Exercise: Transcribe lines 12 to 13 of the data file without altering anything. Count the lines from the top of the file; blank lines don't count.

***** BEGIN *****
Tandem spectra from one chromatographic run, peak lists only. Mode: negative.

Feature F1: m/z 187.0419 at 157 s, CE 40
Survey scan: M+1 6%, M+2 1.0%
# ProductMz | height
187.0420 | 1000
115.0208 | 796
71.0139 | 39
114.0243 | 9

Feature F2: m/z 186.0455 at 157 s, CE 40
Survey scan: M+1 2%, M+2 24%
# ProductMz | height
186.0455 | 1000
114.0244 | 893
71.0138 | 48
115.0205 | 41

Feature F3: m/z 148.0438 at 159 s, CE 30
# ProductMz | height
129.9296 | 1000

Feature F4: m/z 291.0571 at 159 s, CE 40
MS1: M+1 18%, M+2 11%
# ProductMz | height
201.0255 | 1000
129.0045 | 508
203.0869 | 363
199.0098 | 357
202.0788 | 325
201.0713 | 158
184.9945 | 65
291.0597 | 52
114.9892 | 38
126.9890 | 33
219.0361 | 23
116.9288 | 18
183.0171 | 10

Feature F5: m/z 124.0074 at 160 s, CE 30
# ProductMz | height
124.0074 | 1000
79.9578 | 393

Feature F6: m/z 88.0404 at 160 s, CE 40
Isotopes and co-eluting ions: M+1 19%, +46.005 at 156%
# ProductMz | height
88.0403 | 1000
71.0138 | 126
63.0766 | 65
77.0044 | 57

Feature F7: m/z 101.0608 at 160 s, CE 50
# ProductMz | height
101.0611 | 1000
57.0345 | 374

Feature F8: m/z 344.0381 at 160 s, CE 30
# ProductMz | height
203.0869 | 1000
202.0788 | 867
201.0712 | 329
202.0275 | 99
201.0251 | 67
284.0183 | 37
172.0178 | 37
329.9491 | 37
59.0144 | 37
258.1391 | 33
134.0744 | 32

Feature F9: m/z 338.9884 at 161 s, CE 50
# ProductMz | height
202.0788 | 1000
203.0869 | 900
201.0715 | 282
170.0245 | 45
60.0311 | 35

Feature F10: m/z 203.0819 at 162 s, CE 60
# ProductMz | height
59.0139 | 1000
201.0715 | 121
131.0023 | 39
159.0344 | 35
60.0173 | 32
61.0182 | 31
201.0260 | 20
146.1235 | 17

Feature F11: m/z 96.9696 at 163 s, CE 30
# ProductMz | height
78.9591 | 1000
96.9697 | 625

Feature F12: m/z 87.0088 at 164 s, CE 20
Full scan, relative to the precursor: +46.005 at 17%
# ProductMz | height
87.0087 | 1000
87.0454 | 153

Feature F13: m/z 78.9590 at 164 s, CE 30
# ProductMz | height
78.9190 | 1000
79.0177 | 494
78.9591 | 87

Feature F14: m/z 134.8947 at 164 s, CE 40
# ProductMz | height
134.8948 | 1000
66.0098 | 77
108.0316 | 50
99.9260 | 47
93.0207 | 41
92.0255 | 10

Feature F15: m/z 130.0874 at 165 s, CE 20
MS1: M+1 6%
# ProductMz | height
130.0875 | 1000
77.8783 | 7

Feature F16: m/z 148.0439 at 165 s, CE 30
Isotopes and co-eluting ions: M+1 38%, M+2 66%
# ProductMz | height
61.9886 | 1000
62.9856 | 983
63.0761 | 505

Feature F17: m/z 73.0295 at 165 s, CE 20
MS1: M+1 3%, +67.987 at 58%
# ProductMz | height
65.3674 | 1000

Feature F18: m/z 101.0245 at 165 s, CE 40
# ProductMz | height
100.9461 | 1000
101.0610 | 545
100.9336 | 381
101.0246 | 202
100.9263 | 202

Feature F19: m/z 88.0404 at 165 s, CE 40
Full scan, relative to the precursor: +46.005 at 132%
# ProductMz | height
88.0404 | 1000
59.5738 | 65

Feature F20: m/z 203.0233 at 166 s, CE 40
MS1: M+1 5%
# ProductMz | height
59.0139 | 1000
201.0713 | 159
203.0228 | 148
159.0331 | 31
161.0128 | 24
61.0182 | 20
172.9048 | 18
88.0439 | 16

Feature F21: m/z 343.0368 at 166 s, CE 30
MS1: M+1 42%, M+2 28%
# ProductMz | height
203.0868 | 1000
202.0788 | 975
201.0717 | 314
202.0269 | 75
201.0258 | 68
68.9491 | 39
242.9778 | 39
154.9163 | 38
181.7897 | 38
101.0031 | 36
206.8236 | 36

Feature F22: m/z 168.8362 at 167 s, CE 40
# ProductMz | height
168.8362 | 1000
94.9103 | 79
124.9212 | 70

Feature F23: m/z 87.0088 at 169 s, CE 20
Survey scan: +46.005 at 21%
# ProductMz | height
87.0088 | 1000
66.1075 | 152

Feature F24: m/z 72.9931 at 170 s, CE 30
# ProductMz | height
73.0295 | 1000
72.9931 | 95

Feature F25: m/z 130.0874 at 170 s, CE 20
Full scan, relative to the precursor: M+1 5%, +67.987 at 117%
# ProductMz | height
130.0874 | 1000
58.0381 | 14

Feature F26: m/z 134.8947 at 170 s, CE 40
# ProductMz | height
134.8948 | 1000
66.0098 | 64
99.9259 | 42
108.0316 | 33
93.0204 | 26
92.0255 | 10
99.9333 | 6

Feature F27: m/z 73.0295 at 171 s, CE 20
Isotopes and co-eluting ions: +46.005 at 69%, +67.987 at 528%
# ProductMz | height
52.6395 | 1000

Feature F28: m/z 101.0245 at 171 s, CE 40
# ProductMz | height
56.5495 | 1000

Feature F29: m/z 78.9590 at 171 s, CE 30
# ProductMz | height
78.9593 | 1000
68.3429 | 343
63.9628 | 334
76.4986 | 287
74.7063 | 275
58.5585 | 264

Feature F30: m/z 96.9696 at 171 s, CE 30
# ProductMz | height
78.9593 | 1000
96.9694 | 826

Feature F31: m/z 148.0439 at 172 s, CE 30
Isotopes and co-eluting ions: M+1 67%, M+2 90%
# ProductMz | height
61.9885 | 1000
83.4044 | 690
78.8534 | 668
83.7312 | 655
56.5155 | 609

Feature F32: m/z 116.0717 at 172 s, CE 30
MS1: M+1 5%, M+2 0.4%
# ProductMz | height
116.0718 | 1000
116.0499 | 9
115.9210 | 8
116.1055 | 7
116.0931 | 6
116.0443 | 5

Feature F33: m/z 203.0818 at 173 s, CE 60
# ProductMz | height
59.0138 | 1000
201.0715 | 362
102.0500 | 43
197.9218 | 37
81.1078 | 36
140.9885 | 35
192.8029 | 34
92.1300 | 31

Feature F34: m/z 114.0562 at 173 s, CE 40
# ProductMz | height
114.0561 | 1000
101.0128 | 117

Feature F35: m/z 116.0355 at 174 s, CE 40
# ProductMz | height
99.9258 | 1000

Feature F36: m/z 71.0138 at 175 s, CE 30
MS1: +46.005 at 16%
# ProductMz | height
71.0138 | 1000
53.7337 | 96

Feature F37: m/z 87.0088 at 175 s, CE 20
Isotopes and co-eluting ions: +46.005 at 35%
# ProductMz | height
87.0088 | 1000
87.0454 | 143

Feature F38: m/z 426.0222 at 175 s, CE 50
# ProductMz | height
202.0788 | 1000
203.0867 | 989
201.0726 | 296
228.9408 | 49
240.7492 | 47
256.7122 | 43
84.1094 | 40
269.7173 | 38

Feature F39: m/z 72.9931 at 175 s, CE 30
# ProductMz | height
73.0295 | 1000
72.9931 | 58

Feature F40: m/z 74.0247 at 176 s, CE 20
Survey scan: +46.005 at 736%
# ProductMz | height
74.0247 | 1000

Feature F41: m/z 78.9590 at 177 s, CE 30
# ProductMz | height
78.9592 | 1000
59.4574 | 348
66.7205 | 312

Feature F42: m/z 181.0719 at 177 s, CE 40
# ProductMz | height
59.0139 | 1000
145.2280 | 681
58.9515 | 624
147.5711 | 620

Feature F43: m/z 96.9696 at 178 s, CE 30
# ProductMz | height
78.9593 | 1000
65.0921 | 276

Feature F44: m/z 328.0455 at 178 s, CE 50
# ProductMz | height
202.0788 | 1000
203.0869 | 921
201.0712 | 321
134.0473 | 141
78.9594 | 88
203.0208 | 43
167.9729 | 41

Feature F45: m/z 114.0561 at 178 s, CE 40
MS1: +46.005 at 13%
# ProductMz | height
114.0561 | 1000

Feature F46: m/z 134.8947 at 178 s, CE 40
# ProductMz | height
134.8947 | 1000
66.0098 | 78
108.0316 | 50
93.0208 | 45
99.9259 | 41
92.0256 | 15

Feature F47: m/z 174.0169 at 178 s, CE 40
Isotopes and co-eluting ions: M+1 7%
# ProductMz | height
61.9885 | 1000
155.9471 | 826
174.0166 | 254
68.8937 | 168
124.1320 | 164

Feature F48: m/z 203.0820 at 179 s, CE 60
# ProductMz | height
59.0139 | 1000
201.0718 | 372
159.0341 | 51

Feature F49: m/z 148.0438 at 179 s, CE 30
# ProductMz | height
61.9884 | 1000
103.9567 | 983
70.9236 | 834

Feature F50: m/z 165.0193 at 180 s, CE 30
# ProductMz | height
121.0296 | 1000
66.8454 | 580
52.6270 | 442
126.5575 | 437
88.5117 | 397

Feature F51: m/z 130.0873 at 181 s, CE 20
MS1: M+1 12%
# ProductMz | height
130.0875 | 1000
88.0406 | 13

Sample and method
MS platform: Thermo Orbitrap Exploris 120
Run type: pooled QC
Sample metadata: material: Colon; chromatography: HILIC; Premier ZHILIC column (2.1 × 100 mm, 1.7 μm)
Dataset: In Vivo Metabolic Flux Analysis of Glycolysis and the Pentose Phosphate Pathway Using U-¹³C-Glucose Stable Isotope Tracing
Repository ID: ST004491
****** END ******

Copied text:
186.0455 | 1000
114.0244 | 893